Amid a rise in the popularity of private offerings, Canada’s capital markets are entering a new phase of their evolution, suggests Howard Wetston, chairman of the Ontario Securities Commission (OSC).
Speaking at the annual conference of the newly named Private Capital Markets Association (PCMA) Monday in Toronto, Wetston suggested that a series of proposed new prospectus exemptions — including a new offering memorandum exemption, and crowdfunding — will be “game changers” in Ontario.
Traditionally, regulators have focused on public markets, and on ensuring that investors receive adequate disclosure. But, Wetston noted, “That conventional approach is now giving way to a continuum of methods for issuers to raise funds from a broad range of investors in both the public and the private markets.”
Technology is one key reason for that shift, he noted. “While it is important for securities regulators to mandate effective standards to protect investors and foster efficiency in private markets, we are also seeing the development of innovative mechanisms to address the concerns traditionally dealt with by detailed regulatory requirements,” he said.
For example, online crowdfunding sites have emerged in the past few years to dispense information and connect prospective investors with creators; dealers are offering online access to exempt offering information to qualified investors; and, exchanges, such as the TSX, Nasdaq, and aspiring exchange, Aequitas, are using secure portals to match issuers and investors.
“When you combine new technological capabilities to support capital raising, new private sector initiatives to match buyers and sellers, and our new regulatory proposals, I think we’re on the cusp of a major change in the structure and performance of our capital markets,” he said.
From the regulators’ perspective, the challenge is to ensure that the regulatory framework balances the interests of different sorts of investors, from those that are willing and able to make high risk investments, to those that should be protected from these kinds of investments.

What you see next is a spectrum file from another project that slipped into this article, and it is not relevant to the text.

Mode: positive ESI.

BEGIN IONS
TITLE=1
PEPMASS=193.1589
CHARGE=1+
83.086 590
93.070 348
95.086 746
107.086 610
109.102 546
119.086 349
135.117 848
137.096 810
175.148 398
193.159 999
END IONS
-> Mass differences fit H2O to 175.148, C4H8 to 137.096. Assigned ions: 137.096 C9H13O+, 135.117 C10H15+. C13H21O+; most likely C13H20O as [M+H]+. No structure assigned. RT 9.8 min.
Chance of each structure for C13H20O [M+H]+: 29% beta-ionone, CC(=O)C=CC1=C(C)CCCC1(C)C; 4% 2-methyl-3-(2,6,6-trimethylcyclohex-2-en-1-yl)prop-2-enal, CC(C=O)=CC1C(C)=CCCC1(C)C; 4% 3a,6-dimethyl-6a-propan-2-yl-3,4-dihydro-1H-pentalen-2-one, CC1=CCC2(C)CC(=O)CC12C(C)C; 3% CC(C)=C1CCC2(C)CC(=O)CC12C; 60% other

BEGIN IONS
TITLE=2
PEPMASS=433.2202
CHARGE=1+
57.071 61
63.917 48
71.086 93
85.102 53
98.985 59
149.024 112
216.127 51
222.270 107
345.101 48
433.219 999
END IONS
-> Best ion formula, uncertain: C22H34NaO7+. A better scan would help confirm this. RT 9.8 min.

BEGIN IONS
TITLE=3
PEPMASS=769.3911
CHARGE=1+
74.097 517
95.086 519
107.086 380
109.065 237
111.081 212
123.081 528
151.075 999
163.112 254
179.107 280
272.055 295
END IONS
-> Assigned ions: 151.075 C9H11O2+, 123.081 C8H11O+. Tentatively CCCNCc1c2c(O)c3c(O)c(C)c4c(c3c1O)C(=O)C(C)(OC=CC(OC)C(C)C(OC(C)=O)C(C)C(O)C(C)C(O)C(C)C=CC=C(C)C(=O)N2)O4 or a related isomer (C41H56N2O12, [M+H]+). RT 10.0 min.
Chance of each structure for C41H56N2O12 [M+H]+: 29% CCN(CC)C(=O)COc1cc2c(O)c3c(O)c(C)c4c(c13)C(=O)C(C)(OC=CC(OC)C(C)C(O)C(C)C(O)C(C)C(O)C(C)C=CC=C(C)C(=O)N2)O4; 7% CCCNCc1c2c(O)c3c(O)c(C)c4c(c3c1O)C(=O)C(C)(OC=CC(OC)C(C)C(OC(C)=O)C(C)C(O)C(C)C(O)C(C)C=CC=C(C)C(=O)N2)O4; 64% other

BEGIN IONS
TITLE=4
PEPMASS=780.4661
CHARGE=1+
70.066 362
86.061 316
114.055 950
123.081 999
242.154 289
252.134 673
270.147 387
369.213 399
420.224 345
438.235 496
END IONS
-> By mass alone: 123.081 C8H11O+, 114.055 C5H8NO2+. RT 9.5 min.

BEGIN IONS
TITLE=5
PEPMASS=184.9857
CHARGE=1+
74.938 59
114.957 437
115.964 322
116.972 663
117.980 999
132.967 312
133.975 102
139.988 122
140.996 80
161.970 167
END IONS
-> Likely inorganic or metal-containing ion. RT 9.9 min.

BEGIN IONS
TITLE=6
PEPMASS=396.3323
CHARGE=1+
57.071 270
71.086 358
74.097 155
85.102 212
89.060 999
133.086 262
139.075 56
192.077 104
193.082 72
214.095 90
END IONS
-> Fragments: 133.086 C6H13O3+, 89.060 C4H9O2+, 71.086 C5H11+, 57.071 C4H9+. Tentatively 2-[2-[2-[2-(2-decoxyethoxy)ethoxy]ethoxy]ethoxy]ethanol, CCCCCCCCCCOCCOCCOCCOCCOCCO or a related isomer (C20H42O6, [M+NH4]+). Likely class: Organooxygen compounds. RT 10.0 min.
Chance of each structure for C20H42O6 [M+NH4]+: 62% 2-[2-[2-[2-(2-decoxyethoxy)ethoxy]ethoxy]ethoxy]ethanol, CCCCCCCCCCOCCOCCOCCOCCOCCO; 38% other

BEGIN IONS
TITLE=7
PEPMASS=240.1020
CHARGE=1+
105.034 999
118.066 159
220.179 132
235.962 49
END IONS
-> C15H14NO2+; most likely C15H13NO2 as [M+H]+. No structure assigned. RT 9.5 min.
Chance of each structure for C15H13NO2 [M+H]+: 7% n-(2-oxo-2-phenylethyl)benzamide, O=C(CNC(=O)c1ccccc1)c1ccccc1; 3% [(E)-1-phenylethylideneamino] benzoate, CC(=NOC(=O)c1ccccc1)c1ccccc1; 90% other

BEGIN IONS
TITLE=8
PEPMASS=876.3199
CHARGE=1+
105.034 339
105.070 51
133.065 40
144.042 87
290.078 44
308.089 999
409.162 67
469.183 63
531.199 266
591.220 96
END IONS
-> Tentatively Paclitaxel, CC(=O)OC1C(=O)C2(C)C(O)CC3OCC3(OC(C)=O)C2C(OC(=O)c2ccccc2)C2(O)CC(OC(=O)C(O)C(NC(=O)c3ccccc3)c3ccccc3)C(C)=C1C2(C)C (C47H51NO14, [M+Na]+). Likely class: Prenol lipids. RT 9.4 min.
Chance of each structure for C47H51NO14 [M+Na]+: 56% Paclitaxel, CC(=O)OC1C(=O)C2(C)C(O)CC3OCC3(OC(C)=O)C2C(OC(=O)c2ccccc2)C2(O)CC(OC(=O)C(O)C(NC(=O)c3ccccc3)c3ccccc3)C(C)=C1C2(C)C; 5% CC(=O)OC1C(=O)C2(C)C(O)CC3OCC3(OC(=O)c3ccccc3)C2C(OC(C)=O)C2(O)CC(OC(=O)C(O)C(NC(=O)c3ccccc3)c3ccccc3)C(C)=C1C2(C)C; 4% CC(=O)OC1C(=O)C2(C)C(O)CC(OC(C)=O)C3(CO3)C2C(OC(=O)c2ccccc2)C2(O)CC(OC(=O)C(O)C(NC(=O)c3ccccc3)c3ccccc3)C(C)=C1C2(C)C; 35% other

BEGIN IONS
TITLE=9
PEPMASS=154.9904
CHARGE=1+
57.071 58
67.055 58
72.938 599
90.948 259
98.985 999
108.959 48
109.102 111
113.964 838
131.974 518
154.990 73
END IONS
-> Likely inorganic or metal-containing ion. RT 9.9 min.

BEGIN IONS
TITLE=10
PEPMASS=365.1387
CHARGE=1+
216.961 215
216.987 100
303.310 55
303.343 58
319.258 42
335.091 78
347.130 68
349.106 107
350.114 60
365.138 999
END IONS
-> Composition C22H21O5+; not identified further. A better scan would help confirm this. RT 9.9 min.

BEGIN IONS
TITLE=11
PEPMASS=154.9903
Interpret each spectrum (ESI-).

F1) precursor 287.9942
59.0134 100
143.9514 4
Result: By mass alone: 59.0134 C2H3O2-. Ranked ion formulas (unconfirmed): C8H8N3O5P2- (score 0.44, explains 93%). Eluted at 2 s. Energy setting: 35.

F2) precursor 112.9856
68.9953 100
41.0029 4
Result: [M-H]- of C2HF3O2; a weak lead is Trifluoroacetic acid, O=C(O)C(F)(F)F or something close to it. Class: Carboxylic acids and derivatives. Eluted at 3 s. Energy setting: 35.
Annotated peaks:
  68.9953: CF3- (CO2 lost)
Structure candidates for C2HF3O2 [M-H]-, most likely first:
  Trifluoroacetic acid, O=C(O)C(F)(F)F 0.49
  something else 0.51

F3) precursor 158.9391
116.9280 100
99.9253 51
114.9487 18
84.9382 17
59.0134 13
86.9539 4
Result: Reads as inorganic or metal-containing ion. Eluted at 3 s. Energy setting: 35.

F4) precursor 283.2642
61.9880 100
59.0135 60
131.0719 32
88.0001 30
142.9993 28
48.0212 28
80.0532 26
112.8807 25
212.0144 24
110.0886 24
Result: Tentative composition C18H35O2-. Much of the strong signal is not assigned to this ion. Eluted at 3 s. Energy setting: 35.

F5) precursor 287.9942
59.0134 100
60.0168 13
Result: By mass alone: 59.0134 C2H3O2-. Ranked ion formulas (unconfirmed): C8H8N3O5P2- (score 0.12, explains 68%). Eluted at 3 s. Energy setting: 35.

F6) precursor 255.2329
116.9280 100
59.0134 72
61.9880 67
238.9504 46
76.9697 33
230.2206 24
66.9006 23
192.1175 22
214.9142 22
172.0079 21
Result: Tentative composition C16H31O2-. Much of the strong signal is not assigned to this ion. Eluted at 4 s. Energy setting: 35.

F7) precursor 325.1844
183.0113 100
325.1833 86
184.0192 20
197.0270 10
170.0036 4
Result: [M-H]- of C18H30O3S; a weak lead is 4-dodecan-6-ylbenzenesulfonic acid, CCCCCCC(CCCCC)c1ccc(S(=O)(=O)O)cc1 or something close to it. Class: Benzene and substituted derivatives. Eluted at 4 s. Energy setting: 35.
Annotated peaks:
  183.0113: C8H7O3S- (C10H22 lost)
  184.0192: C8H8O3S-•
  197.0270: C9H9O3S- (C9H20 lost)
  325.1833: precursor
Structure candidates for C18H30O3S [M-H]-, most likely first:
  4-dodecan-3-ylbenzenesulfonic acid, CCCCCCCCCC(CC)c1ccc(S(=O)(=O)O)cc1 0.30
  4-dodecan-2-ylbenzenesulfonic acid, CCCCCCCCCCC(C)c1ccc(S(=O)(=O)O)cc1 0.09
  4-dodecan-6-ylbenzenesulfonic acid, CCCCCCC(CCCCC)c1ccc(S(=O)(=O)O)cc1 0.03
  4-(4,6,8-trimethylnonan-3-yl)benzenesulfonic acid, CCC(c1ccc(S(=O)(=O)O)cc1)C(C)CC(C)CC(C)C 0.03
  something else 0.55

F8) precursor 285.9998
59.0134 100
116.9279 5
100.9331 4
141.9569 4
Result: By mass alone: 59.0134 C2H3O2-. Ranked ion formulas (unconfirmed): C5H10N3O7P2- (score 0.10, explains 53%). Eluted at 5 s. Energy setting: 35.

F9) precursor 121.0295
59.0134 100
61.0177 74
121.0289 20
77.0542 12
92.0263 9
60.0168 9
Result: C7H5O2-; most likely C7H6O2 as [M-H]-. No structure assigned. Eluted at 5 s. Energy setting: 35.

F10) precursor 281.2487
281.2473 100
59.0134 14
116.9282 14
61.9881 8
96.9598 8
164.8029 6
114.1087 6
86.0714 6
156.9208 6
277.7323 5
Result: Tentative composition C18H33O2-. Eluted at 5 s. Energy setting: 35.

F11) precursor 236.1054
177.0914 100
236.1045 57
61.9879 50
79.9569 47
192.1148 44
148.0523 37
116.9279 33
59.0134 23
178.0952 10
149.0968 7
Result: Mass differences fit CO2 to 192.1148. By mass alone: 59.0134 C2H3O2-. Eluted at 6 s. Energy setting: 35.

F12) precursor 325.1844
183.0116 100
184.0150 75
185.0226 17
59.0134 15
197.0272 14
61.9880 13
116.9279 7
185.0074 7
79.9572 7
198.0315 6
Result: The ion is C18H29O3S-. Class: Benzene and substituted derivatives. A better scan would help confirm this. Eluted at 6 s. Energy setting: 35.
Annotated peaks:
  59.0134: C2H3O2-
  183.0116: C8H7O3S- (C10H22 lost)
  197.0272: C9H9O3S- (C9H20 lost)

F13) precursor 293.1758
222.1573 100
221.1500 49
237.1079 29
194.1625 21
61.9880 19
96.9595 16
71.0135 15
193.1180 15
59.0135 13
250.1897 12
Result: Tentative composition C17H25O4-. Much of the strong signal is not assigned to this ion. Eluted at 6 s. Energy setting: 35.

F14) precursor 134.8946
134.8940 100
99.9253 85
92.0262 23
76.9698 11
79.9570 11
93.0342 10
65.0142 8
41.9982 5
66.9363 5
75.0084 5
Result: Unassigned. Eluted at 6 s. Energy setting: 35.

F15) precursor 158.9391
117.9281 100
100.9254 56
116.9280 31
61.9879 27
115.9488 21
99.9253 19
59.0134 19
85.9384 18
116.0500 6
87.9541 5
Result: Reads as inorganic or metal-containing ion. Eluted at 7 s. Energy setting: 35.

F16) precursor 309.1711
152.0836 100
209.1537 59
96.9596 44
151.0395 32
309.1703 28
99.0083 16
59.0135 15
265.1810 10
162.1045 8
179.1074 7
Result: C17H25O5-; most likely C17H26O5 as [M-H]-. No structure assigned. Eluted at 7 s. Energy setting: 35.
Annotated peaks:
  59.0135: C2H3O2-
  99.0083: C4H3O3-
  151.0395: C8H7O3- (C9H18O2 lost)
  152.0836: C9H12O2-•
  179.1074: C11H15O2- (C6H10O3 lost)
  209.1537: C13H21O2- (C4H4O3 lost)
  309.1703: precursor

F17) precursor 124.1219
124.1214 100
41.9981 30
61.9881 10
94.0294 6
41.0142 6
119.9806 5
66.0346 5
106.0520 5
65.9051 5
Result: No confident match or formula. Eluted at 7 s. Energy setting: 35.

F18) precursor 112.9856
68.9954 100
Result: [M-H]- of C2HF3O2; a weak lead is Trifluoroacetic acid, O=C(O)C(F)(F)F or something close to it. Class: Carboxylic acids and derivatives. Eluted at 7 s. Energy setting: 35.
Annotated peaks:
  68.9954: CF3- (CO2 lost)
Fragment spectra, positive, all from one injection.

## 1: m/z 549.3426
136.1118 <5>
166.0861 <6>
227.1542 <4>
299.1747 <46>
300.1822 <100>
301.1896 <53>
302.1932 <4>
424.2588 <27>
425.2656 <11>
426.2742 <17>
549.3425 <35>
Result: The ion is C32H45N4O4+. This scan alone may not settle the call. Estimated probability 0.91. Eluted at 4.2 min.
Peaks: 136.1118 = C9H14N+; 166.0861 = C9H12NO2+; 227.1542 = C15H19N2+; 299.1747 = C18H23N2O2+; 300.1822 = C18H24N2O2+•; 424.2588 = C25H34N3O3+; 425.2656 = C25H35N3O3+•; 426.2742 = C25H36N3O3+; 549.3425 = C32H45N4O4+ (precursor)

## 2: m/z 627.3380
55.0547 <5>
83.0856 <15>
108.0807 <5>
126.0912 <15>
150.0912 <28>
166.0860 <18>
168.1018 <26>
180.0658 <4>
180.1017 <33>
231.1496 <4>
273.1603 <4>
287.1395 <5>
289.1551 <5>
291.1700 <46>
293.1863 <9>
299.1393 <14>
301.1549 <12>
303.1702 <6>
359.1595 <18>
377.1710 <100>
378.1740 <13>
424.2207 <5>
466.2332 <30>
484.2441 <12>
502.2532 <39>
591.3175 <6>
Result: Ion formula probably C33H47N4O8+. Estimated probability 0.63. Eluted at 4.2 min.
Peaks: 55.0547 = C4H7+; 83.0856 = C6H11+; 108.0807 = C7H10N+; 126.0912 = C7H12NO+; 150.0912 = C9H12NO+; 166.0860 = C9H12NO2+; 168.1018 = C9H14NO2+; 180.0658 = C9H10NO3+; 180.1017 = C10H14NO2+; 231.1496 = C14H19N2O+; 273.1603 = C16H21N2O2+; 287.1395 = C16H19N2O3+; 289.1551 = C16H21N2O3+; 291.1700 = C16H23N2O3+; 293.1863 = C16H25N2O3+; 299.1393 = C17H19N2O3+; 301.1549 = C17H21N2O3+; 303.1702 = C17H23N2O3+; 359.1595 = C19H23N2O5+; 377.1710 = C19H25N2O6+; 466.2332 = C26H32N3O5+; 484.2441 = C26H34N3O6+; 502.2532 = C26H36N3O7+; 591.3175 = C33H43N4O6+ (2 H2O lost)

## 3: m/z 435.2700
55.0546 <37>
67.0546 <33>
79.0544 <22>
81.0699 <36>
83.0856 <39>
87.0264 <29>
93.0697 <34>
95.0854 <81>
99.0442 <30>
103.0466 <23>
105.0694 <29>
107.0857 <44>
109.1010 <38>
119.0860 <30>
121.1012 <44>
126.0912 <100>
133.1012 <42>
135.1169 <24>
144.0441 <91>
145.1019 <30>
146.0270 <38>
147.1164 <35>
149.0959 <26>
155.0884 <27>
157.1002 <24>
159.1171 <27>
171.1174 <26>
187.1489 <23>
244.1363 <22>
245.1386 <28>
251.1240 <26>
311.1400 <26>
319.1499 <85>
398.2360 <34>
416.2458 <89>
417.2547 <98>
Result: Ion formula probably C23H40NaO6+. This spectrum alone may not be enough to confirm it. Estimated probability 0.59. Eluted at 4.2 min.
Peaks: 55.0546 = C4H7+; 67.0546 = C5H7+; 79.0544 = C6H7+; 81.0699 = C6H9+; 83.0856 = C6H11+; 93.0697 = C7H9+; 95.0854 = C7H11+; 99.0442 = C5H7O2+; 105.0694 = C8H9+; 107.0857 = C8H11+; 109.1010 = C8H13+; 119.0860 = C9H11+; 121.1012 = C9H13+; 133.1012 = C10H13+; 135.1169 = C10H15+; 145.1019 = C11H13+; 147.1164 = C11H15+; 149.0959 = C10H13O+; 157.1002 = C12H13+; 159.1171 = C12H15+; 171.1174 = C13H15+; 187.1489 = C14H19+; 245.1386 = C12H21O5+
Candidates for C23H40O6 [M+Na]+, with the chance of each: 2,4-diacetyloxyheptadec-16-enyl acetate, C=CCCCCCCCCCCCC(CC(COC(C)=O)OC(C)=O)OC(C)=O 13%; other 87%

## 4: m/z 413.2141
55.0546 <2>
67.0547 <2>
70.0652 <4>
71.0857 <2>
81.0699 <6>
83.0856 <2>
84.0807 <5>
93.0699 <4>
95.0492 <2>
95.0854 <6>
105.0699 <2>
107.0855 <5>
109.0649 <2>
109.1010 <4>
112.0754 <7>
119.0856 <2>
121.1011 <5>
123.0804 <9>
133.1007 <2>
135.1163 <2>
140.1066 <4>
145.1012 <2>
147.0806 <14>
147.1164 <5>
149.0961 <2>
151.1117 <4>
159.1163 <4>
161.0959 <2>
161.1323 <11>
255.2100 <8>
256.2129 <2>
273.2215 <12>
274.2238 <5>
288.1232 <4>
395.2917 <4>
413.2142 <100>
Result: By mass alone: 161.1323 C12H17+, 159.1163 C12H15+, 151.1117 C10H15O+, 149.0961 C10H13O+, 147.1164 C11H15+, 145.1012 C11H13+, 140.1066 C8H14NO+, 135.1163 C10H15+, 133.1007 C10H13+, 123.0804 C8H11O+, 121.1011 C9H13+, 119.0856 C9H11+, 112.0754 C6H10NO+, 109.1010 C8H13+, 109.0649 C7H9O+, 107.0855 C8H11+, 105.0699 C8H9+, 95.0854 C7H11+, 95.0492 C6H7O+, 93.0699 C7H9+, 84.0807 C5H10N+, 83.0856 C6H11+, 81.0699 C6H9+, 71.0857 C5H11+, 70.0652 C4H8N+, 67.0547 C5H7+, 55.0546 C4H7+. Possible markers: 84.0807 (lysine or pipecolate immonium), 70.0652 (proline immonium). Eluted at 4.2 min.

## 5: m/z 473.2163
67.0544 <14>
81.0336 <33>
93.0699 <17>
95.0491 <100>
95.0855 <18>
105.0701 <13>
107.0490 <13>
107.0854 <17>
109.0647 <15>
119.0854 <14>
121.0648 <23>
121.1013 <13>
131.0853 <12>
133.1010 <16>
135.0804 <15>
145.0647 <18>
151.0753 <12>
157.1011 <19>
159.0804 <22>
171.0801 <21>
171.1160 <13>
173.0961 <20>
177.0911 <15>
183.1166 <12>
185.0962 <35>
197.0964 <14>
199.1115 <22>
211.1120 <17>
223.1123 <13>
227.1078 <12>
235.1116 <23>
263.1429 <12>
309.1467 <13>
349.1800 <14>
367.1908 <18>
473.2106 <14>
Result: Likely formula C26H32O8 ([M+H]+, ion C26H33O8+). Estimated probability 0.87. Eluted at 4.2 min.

“Obviously, this is a difficult balance to achieve, but one that is essential to ensure that the needs of both companies and investors are met,” he said. “The bottom line is we have to get it right. We cannot afford changes that backfire, and lead to unsuspecting people suffering major losses. People who didn’t understand the risks, and were never advised of them.”
These risks are particularly acute, he noted, given inadequate financial literacy among investors, and deficiencies that the OSC has found with certain dealers’ practices when it comes to ensuring suitability. This heightens the importance of regulatory efforts to police compliance with these new exemptions.
“We are currently working on oversight procedures in anticipation of finalizing our rule proposals,” Wetston said, noting that this will include tactics such as reviewing filings on exempt offers, random samplings of disclosures, and continued inspections of dealers.
The comment period for the OSC’s proposals closes on June 18. Following that, it will consider all of the comments received — including industry criticism of proposed limits on investments made by retail investors using crowdfunding and the OM exemption, along with limits on the amounts raised by issuers — with a view to finalizing the rules, and implementing them, in the first quarter of 2015. (See Investment Executive, Exempt-market rules: Proposals called “game changers”, April 2014.)
“The landscape in this industry will be significantly different next year. I believe that a powerful combination of regulatory reforms, technological tools and market initiatives are about to bring important changes to our markets, especially for small companies, entrepreneurs and investors who are comfortable with the risk involved in participating in new ideas,” he concluded.